Mr. Aebersold, why was NaTrue founded? Similar to organic food some years ago, the Natural Cosmetics market is undergoing impressive developments. We have had two digit growths for some years now and, as in all dynamic markets, the growth attracts new players. It is important to see that Natural Cosmetics was originally a niche market with few companies that shared a high quality understanding of Natural Cosmetics both in terms of naturalness and organic origin – it is these standards that consumers have come to trust.
Many new competitors have a different understanding of Natural Cosmetics. This is also due to the fact that the terms Natural Cosmetics and Organic Cosmetics are not regulated by law. Different markets also developed different understandings because the market outlook was regional or national at the most but not cross border. This has changed: today’s Natural Cosmetics market is a global market.
We realised that Natural Cosmetics needs a common voice if it is to preserve its meaning.
And where does the label come in? Establishing a label was originally not one of NaTrue’s key priorities. We wanted a quality driven and cross-border definition for Natural- and Organic Cosmetics and urged for a correspondent label to protect the credibility of our products.
"We cannot certify our products with a label that does not fulfil consumer’s expectations towards high quality Natural and Organic Cosmetics."
Following long discussions as well as third party encouragement, it became clear to us that we had to take responsibility and establish such a label ourselves. We cannot certify our products with a label that does not fulfil consumer’s expectations towards high quality Natural and Organic Cosmetics.
How were the criteria developed? There was clear agreement among all initiators from the outset: criteria would solely be defined to meet consumers’ expectations. Consumers have a right to know what a product contains and in what quantity. We therefore decided to visualise the organic quantity in three grades and to make the label uniquely transparent to all stakeholders.
On this basis, a technical committee set out to define the criteria. The committee was composed to unite the greatest possible expertise. In addition to the scientific experts of the pioneer companies various other experts with extensive knowledge in cosmetic development and technology participated. The outcome was a highly fruitful process, raising everybody’s understanding to a new level and allowing the criteria to be based on the latest scientific evidence.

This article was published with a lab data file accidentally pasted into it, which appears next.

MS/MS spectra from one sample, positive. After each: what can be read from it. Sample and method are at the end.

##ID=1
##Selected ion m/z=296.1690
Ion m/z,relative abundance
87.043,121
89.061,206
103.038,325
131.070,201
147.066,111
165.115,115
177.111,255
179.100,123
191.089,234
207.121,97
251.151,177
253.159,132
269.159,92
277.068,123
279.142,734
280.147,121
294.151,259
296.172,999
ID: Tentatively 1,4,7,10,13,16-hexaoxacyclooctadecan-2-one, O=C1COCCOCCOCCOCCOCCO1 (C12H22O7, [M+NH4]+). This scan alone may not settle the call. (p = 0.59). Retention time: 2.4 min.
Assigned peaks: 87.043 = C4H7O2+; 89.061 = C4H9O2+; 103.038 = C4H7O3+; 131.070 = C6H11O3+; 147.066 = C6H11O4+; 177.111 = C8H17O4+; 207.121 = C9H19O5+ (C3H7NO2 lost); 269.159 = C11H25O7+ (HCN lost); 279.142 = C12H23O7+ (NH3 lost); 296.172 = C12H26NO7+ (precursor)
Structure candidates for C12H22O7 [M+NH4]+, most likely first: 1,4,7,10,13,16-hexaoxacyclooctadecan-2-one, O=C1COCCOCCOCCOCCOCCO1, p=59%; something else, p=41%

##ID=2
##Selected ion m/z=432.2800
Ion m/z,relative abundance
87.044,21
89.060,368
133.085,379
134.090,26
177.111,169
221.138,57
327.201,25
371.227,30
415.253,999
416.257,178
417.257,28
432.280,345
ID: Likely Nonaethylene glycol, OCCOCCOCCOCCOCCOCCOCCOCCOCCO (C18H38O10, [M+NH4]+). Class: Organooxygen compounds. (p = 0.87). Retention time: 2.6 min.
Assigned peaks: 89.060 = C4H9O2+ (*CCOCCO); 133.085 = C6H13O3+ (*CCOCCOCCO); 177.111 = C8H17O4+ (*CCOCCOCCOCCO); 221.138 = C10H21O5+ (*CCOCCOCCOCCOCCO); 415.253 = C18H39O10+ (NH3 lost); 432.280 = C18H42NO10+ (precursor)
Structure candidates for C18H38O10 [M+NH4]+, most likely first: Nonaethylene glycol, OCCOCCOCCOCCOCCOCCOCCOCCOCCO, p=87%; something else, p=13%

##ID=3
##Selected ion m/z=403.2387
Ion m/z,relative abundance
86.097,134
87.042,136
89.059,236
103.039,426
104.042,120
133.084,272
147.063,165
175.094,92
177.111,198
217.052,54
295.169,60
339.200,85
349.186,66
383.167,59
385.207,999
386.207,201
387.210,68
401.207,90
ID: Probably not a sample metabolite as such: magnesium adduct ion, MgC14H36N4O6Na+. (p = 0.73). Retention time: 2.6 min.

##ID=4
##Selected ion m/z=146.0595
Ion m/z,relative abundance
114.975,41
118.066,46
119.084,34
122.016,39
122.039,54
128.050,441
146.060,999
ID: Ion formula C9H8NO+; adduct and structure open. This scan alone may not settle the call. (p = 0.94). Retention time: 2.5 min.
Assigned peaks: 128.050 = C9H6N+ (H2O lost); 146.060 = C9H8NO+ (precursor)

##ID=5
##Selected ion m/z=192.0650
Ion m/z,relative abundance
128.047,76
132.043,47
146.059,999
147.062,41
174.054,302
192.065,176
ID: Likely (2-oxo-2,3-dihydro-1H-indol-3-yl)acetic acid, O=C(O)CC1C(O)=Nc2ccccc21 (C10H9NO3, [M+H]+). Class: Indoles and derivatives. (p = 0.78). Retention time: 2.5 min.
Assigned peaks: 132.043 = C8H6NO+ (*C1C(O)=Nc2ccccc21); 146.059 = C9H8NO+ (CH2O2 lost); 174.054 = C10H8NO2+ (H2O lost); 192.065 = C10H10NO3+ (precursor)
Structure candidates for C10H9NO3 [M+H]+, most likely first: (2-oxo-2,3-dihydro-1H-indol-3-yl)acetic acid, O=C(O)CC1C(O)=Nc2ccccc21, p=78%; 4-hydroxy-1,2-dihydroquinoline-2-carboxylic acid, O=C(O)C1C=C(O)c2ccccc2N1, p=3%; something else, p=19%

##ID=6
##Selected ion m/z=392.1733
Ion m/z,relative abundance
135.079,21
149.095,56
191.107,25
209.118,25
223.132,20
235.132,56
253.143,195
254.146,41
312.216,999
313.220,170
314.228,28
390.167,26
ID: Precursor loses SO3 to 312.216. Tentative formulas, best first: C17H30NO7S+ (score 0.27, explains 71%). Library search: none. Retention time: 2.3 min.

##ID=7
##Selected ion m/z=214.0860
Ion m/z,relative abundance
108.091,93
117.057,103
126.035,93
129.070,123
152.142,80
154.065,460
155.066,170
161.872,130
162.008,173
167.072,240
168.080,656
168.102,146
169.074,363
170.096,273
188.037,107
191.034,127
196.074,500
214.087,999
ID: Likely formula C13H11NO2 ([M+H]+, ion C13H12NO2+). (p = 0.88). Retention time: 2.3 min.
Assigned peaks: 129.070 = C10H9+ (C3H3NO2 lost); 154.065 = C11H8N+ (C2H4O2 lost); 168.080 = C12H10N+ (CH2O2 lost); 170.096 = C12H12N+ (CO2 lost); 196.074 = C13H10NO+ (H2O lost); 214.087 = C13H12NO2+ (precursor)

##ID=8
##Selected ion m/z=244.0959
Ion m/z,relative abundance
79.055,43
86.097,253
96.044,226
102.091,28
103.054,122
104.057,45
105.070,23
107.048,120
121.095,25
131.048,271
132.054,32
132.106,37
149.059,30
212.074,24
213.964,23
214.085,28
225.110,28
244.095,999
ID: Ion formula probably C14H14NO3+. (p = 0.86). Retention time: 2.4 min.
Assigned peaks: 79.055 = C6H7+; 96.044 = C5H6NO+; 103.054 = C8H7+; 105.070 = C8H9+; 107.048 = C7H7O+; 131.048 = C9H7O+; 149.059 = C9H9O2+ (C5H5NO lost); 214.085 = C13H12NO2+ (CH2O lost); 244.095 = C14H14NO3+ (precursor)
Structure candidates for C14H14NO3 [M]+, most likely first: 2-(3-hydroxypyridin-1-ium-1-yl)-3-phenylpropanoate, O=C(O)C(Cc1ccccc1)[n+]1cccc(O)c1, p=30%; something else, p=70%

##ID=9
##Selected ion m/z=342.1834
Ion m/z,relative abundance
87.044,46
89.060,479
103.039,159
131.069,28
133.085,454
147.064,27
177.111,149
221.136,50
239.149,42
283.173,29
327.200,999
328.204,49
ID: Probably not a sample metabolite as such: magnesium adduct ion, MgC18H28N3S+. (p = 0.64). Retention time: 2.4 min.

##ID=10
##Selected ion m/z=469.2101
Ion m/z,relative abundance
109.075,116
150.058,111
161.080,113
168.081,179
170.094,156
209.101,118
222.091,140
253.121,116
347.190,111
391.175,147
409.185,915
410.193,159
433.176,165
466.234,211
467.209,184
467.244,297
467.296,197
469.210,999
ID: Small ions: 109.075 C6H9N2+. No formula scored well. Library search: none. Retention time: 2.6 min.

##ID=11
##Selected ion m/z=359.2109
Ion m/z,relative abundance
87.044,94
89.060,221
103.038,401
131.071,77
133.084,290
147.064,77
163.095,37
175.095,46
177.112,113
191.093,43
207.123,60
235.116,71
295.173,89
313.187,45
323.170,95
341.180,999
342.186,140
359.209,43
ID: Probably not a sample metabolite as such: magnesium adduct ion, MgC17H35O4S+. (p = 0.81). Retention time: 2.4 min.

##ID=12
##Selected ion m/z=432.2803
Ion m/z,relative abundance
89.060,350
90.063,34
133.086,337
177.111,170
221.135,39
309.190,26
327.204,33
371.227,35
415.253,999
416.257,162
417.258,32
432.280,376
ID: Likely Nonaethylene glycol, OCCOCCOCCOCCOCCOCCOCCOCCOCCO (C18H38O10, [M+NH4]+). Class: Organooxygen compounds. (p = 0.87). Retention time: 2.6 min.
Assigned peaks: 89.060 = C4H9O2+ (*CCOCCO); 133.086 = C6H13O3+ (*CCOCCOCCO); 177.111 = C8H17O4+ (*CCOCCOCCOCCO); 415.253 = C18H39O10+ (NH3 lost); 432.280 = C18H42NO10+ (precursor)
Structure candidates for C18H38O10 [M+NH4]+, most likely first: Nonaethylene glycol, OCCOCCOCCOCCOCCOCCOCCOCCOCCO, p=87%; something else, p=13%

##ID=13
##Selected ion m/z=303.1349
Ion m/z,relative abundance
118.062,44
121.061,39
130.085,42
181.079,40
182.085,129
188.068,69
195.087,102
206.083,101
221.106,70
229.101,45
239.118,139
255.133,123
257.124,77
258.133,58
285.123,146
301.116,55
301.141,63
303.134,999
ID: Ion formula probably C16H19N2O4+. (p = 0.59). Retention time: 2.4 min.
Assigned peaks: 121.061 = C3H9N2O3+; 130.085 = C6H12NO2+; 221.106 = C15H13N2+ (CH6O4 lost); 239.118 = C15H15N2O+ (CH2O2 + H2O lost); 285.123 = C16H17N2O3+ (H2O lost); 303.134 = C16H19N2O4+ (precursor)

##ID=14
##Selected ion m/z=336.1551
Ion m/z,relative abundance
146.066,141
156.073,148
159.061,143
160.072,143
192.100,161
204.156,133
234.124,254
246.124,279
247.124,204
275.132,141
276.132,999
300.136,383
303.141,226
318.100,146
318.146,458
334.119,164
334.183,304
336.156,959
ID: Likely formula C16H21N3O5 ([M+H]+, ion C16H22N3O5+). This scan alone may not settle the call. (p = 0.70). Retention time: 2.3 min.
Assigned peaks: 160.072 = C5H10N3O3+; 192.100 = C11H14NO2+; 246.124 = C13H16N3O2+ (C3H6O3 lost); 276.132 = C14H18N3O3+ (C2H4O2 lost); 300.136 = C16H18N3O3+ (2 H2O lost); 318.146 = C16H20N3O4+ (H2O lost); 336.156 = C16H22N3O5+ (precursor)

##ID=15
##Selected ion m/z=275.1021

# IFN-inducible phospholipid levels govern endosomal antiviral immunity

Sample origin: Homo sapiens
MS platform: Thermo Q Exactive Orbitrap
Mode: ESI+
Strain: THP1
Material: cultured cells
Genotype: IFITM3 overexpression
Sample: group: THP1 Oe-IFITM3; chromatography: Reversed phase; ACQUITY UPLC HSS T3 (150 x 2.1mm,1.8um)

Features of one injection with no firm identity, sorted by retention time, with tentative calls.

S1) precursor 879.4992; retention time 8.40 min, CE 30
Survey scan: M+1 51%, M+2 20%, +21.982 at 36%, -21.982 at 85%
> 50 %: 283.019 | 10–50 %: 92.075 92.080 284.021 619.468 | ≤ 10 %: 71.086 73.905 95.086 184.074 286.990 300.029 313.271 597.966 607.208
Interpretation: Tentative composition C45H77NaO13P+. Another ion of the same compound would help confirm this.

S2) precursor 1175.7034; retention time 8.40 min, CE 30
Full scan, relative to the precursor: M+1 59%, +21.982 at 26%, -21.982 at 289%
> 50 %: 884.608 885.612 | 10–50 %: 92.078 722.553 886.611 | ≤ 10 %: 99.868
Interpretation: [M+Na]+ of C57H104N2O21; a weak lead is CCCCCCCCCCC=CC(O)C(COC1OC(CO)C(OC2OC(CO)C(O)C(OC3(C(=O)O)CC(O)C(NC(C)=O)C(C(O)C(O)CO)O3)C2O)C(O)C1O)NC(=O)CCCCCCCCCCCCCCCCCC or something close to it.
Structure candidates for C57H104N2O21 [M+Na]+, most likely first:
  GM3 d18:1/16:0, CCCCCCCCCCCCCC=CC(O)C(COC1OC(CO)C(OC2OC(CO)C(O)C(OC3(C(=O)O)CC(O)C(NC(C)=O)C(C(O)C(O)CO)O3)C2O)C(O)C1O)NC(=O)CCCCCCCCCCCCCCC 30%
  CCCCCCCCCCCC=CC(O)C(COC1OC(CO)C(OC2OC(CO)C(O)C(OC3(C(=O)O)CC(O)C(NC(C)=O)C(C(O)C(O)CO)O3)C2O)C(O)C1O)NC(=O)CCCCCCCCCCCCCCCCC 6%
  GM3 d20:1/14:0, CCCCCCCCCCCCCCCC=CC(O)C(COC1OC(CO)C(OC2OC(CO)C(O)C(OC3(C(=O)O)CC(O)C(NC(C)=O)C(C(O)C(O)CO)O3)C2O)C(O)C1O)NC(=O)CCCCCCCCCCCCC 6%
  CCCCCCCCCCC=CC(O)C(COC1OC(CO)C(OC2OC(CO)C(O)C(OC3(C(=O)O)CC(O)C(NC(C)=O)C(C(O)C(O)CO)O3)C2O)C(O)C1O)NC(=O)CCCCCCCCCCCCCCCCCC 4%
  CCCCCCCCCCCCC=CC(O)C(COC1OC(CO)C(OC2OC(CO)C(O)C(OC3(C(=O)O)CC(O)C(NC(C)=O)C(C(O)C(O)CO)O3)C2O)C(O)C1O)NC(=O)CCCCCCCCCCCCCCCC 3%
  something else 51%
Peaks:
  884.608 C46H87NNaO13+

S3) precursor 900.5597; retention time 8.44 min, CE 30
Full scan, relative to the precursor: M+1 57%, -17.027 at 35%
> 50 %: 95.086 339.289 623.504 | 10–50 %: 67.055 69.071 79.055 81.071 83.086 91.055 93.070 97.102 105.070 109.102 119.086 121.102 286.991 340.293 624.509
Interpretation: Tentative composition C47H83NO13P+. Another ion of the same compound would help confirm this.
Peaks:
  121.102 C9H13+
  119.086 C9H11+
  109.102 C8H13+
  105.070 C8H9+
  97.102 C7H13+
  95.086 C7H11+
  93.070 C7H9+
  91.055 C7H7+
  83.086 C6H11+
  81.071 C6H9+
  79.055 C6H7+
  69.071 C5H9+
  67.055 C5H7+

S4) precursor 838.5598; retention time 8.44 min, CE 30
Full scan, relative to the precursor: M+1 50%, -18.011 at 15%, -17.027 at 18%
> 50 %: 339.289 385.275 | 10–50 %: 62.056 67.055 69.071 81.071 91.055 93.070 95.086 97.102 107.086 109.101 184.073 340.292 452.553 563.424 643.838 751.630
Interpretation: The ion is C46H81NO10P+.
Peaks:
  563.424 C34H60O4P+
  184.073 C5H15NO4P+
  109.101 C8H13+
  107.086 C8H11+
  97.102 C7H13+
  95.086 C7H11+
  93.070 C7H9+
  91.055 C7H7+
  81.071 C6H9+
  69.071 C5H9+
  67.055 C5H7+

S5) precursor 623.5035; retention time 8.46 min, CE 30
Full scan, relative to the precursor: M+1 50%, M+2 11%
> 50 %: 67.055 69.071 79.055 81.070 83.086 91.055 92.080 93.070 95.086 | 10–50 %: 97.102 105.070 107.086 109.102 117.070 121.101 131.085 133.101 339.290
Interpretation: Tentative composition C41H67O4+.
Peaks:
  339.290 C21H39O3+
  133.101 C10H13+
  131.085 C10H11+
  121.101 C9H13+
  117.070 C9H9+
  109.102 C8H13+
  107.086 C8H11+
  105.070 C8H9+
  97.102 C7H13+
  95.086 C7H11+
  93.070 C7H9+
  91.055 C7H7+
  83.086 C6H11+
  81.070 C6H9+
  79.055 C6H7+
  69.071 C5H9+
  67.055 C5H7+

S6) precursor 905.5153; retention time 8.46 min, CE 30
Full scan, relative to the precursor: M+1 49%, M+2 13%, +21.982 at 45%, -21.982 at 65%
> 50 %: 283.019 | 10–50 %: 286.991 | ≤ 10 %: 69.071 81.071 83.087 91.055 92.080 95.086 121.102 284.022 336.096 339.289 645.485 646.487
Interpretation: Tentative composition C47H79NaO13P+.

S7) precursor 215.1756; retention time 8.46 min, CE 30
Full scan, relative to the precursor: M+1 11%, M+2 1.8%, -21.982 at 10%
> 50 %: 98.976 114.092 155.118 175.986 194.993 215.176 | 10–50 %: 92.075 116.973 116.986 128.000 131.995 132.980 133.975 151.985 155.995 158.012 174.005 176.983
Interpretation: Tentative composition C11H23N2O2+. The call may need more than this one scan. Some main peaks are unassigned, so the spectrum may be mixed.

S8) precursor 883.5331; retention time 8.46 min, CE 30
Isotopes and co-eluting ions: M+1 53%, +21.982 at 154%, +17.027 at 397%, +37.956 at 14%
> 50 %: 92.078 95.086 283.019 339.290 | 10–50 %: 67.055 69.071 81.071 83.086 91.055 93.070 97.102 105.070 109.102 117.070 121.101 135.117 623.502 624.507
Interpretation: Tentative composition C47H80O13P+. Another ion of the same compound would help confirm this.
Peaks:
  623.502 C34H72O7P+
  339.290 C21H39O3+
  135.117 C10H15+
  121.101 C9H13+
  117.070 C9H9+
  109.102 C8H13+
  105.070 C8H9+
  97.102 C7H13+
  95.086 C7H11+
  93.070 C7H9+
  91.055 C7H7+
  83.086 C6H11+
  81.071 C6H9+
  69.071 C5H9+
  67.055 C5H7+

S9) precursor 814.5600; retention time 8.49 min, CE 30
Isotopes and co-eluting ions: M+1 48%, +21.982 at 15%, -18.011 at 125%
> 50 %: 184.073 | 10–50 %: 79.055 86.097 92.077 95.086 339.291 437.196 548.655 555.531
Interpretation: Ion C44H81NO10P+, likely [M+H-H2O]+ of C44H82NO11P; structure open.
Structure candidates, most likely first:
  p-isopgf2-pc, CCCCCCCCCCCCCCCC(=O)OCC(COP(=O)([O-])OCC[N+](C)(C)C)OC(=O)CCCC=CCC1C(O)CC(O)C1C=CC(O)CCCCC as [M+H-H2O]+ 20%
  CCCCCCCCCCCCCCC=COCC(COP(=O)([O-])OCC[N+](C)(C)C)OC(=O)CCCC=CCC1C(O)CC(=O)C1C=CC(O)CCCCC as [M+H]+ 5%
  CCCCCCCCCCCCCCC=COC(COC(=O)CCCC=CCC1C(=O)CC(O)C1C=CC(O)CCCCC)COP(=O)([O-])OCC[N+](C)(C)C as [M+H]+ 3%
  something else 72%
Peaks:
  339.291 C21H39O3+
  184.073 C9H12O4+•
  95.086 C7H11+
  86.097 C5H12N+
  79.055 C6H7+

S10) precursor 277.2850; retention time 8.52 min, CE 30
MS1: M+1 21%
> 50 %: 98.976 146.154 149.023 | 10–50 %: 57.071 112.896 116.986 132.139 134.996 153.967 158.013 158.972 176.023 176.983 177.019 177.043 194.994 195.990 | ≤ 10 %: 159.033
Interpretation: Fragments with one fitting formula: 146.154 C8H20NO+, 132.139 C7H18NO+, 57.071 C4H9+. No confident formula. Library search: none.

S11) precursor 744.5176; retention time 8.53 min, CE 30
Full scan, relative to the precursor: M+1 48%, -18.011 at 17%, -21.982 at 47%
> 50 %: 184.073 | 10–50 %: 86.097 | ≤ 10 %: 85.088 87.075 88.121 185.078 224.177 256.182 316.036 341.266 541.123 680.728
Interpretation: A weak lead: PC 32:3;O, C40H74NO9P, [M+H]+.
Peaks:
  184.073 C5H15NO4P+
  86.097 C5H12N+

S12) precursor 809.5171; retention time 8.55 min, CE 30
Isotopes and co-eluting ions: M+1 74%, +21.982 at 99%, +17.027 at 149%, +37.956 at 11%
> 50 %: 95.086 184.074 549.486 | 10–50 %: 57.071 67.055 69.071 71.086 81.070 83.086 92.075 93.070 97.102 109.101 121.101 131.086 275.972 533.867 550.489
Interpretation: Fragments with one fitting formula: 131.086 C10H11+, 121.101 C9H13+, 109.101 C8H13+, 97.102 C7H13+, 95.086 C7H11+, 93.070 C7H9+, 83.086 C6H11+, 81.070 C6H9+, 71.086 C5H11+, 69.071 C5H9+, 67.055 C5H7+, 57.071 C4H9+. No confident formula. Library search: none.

The new legal status is currently being defined and will have a number of advantages, most of all in terms of membership, allowing non-European manufacturers to become Supporting Members and other associations and bodies to become Associate Members. NaTrue will publish a press Release as soon as the new Statutes are finalised.
The ‘European Cosmetics Standards Working Group’ initiative has published for discussion a list of criteria for another international label for natural cosmetics. Implementation of the label has not yet been finalised in many areas. There is no organisation to manage the label, and no proposals have been made as to the graphic design. In the opinion of NaTrue, the lack of clarity both with regard to the information communicated and the rules comprising the standard cannot provide the transparency nor the independency the future label should have from the point of view of the consumer.
In addition, the list of criteria published for discussion as the "COSMOS Standard" quickly reveals further inaccuracies and contradictions in terms of the natural and organic credentials of the ingredients:
1. Petrochemical raw materials and raw material components (known as moieties) may be used – up to 5 % in the end product.
2. The calculation of the organic percentage is misleading from the consumer's point of view: chemically altered raw material components and natural raw materials receive equal treatment. (6.4.3) states that water cannot be included in the calculation of the organic portion, however under (6.4.1) the opposite is stated concerning the processing of drugs.
3. There is a lack of clarity and transparency – for example there is no complete list of permitted raw materials.
4. According to COSMOS, chemical processes like alkylation and ‘processes to extract amphoteric materials’ are permitted. This means that raw materials are allowed that in the opinion of NaTrue should definitely not be used as ingredients in natural cosmetics – from the point of view of science and the consumer.
5. It is not clear how the provisions regarding Green Chemistry can be implemented by companies as they are too vague.
6. The point concerning packaging has not been addressed satisfactorily (7.4.3). It is not thinkable that chlorinated raw materials may be used in the manufacture of natural cosmetic products.